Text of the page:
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Adam Mestyan

Assistant Professor
Duke University
Modern Arab Kingship - Islam and Nationalism in Arab Monarchies, 1910s-1950s
01 September 2018 -
30 June 2019
History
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Adam Mestyan is Assistant Professor of History at Duke University. He has held a teaching position in Oxford University and, among other fellowships, he was a Junior Fellow at the Society of Fellows, Harvard University. He is a graduate of CEU and ELTE (Budapest). His most recent book, Arab Patriotism : The Ideology and Culture of Power in Late Ottoman Egypt (Princeton, 2017) explores the making of modern Egypt through a social history of government, musical theaters, and the Arabic press in the context of the late Ottoman Empire.

Research interests

Modern Middle East; Arab nationalism; transnational and regional history of the Mediterranean; global microhistory; theories of nationalism; Islam and industrialization; historical sociology of Arab elites; global urban history; history of sovereignty; history of; Arabic political literature; the Arabic press; the social history of Arabic theatre

Modern Arab Kingship - Islam and Nationalism in Arab Monarchies, 1910s-1950s

My research project, Modern Arab Kingship, is a comparative social history of Arabic monarchist ideologies and practices between the late nineteenth century and the 1950s in the post-Ottoman Arab polities: Egypt, Transjordan, Iraq, Syria, and the Hijaz/Saudi Arabia. The project examines the loyalist ideas of Arab intellectuals, merchants, landowners, religious scholars, and statesmen (a group I collectively refer to as “notables”) in the age of capitalist colonialism and the Mandate system. In a global comparison with the ideologies of other Eurasian monarchies at the time, Arab monarchism, I argue, was a novel form of elite political ideology that sought to legitimize and historicize de facto political-economic realities of the colonial context. I use modern Arab kingship as a heuristic concept to describe the racialization (Arabization) of monarchical sovereignty in this particular period. The legal and even religious ideas about royal power did not emerge from Muslim theology but were constructed by both Muslim and Christian elites seeking to articulate independence.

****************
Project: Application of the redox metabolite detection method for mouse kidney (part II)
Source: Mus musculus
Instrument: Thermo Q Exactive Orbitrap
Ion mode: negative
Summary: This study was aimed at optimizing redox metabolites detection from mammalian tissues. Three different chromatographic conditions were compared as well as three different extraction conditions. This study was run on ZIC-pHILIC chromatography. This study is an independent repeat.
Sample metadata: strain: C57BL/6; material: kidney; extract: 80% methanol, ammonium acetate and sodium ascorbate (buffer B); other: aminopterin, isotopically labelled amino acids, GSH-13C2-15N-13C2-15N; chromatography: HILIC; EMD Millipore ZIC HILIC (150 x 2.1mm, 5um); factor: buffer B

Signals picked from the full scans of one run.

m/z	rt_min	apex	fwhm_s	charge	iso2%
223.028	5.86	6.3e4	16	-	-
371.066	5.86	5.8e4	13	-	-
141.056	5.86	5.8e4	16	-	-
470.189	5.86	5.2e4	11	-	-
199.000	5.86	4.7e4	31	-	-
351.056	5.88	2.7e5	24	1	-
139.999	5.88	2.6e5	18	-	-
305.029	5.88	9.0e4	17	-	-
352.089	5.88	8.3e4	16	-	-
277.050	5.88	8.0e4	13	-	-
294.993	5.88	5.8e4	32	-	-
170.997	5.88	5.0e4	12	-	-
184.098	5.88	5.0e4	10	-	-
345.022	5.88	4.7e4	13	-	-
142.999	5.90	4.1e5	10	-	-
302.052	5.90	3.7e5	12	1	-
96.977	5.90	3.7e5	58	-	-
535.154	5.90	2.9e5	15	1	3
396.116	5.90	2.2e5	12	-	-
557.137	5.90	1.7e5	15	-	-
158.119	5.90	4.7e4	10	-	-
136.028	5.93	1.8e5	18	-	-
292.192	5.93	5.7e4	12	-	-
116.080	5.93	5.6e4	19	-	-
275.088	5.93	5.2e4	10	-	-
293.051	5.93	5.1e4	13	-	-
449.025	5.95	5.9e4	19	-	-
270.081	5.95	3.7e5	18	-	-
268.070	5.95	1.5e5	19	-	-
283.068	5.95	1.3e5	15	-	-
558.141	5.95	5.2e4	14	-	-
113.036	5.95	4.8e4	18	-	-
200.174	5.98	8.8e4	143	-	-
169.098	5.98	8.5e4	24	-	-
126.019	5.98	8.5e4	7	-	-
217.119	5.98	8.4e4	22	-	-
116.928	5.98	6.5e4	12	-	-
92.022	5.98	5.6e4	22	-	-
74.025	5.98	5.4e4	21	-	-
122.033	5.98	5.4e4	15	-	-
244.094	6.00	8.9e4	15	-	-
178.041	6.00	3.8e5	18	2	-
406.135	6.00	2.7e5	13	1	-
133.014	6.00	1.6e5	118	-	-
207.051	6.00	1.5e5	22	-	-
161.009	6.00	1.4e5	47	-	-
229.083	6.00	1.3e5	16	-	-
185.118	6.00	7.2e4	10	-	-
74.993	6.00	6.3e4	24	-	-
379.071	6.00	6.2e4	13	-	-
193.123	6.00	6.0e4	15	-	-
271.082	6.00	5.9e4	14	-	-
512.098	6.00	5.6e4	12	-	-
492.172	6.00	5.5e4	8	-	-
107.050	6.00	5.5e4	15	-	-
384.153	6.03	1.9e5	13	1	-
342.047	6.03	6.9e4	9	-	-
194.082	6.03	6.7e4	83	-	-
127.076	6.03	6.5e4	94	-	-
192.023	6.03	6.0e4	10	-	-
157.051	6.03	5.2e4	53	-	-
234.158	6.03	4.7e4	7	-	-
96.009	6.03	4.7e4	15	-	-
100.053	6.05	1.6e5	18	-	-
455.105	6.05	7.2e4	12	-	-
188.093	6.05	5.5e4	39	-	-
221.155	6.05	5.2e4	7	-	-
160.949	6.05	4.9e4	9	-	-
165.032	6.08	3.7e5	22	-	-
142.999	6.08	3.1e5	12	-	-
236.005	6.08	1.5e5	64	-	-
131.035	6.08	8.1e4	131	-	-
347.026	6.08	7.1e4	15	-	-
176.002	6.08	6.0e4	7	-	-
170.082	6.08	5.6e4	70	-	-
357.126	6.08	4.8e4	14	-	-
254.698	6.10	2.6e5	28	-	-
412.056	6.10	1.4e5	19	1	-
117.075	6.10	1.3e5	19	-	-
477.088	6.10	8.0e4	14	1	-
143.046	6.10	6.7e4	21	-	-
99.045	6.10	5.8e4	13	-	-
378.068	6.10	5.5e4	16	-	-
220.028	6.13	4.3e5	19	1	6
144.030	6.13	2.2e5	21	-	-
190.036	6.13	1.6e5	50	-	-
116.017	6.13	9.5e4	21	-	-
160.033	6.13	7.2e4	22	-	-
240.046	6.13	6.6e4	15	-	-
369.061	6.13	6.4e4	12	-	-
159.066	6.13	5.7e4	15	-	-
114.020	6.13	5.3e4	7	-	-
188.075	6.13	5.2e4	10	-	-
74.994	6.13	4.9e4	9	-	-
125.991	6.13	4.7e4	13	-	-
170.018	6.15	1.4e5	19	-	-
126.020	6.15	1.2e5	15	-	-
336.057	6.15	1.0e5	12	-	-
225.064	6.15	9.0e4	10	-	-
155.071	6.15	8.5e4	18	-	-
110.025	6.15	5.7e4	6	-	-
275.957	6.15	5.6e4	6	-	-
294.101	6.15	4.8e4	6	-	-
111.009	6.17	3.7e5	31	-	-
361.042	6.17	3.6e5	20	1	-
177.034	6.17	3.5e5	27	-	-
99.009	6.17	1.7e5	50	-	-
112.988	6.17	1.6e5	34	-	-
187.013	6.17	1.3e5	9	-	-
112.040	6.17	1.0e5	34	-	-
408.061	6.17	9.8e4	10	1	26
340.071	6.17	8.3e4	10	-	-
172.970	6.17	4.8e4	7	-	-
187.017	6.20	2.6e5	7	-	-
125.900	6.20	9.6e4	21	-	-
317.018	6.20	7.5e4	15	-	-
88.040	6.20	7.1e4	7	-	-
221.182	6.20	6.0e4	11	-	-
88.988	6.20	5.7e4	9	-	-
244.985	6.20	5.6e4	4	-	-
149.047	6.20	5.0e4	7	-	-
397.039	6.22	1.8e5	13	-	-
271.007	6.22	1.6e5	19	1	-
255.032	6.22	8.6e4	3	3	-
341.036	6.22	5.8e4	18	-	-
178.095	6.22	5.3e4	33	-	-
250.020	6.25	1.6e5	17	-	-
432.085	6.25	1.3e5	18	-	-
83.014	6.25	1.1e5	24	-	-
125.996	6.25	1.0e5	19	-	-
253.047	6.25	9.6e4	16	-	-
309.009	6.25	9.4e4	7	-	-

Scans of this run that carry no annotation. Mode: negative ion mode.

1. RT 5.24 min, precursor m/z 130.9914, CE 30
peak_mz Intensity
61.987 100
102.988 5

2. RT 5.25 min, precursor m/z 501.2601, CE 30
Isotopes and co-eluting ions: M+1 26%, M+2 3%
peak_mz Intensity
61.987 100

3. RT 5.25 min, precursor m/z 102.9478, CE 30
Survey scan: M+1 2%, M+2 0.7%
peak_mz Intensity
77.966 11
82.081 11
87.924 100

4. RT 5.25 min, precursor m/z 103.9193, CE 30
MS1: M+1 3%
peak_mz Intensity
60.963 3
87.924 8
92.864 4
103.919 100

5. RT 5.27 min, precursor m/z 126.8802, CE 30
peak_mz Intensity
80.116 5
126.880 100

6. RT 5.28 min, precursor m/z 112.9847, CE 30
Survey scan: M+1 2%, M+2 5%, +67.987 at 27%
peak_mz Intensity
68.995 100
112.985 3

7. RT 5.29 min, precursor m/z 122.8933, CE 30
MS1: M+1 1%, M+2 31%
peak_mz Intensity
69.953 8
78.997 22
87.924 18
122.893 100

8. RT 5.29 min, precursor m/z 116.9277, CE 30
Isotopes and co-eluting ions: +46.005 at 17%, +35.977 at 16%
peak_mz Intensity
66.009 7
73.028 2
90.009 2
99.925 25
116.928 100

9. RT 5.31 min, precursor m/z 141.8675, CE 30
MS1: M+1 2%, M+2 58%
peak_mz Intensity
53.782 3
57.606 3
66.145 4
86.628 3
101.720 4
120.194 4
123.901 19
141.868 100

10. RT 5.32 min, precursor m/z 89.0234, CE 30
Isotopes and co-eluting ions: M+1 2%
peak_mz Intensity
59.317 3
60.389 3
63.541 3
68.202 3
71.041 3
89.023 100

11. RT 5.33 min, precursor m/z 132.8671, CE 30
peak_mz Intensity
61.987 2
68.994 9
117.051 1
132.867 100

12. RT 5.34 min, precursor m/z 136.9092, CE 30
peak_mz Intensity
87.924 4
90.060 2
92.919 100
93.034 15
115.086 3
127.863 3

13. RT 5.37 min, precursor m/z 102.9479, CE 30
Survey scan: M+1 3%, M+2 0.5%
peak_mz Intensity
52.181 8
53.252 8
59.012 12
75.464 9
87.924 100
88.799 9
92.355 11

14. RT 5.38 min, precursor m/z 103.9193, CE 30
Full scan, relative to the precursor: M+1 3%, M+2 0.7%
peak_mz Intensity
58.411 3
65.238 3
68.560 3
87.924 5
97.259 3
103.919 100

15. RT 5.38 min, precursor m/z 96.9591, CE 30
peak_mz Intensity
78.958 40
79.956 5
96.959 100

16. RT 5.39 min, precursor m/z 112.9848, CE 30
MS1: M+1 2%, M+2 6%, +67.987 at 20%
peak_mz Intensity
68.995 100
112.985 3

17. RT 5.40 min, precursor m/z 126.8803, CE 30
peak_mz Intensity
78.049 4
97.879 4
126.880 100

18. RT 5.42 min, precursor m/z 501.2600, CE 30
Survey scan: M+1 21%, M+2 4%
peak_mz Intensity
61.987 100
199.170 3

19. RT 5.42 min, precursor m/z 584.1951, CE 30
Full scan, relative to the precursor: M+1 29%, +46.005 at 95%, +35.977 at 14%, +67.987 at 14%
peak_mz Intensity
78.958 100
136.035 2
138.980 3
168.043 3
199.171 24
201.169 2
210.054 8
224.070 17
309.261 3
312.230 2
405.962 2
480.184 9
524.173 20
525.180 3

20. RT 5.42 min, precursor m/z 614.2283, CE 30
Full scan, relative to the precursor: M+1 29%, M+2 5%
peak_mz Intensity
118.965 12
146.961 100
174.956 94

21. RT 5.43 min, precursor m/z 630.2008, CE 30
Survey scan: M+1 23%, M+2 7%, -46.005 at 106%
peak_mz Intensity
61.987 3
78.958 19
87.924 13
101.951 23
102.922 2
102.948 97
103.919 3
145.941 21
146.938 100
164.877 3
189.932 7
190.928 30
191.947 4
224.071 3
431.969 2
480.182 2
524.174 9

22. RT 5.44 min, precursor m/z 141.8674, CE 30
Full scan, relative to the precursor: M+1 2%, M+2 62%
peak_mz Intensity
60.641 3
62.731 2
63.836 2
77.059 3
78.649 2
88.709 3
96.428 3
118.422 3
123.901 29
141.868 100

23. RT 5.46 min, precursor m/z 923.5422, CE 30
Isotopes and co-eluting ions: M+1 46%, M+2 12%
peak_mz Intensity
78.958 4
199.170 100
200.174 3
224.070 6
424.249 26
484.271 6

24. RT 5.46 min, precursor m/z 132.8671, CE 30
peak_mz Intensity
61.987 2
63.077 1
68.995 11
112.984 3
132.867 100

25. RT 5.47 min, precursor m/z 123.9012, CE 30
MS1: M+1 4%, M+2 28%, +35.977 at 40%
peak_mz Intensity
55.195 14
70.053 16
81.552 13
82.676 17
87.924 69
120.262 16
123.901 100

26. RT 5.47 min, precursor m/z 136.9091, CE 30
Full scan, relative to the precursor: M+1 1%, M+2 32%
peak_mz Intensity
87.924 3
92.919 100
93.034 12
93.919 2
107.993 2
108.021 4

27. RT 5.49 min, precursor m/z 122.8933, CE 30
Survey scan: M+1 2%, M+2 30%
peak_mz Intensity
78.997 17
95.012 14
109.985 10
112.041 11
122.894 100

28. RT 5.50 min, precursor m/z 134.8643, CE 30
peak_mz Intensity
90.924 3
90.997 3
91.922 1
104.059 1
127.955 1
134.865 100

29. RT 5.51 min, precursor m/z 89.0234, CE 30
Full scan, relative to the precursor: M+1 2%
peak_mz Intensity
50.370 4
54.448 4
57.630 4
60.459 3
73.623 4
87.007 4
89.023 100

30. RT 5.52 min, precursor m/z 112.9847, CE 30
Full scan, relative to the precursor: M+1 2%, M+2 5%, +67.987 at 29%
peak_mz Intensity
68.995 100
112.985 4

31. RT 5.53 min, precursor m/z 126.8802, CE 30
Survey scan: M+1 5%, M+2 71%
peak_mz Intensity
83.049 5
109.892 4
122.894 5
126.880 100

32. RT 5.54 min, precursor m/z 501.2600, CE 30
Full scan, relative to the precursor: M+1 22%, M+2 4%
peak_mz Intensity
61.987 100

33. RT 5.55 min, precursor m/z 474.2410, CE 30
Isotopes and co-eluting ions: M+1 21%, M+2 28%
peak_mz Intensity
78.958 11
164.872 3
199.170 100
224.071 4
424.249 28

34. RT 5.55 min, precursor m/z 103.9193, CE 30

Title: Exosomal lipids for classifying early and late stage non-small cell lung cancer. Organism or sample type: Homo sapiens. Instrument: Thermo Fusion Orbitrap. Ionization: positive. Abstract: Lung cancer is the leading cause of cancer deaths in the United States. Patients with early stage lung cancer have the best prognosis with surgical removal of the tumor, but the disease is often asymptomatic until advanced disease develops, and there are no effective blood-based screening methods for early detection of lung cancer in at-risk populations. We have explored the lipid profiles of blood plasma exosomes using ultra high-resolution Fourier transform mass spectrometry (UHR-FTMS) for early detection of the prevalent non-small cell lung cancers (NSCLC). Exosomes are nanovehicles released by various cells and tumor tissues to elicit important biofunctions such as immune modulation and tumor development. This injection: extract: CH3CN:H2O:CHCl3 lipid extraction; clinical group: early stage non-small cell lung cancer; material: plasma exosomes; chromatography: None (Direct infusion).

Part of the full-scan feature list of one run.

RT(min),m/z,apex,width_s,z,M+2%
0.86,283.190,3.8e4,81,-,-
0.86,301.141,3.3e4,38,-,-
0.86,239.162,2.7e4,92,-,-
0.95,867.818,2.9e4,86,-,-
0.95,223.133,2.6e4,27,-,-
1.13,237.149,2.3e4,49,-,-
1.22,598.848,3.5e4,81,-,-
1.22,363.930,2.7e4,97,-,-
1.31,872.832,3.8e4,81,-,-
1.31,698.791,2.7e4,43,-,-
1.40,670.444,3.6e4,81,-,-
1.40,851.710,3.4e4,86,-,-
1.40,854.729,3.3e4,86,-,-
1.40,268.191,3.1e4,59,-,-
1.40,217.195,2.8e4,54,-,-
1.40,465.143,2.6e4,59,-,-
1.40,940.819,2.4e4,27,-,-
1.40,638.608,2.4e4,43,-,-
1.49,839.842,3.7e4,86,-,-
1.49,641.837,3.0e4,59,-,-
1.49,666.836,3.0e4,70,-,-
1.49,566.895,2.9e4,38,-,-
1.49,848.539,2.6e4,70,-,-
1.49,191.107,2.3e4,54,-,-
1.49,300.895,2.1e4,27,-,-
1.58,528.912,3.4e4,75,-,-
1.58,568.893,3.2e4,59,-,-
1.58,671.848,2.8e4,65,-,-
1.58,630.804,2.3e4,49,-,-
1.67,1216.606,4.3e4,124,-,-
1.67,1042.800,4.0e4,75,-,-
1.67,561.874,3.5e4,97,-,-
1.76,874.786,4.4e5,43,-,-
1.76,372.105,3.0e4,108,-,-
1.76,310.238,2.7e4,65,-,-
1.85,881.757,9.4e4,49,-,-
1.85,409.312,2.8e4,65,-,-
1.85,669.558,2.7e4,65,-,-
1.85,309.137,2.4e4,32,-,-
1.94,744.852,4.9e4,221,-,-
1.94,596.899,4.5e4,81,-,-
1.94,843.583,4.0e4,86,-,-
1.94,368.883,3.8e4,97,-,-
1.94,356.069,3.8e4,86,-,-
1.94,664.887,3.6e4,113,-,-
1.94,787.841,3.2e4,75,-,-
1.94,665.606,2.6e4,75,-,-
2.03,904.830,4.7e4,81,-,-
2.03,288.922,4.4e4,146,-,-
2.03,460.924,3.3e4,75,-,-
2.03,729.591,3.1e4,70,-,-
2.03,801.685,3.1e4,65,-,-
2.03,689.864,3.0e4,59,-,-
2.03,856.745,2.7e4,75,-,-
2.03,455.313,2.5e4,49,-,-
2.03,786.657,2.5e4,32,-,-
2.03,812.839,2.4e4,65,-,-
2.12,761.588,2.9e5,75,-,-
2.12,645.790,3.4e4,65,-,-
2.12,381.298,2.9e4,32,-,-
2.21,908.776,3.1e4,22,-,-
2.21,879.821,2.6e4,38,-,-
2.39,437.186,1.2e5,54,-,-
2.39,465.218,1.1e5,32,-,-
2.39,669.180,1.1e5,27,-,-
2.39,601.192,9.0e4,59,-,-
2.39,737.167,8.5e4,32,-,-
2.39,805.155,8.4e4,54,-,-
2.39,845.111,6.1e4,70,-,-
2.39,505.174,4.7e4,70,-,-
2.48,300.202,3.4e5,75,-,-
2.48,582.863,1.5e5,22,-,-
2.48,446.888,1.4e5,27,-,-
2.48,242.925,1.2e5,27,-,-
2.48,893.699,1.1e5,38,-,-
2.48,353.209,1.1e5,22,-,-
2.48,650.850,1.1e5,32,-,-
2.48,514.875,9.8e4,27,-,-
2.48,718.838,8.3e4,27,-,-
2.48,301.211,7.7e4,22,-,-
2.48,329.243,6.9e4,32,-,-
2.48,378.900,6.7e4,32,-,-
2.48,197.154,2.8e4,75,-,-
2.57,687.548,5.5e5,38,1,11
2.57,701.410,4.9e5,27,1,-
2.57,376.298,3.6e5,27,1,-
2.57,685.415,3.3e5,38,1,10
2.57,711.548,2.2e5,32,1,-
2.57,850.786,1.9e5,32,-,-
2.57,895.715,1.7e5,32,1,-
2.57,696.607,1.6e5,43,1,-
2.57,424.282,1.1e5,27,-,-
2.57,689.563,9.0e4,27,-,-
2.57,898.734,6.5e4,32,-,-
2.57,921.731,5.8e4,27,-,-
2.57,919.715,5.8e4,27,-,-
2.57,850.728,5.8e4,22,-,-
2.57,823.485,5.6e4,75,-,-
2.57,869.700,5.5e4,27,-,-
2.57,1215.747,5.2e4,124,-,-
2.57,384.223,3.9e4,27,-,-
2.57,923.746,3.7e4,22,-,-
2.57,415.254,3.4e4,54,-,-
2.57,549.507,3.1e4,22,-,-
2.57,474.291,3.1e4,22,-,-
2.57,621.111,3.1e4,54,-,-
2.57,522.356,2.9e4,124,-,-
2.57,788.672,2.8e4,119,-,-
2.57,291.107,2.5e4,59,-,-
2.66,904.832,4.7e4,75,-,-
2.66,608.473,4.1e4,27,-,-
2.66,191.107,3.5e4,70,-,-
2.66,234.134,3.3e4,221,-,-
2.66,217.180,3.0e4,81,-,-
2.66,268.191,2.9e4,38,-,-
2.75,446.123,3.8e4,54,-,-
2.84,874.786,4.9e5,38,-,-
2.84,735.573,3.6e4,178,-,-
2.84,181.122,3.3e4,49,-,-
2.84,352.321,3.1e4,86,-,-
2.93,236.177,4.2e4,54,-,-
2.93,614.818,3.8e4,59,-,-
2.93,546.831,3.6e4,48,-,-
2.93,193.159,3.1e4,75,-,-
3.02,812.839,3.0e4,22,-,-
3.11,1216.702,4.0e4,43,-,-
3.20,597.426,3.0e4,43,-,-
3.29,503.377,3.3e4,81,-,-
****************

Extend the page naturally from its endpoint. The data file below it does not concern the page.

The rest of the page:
18053
2018-2019
Contemporary period (1789-…)
North Africa, Middle East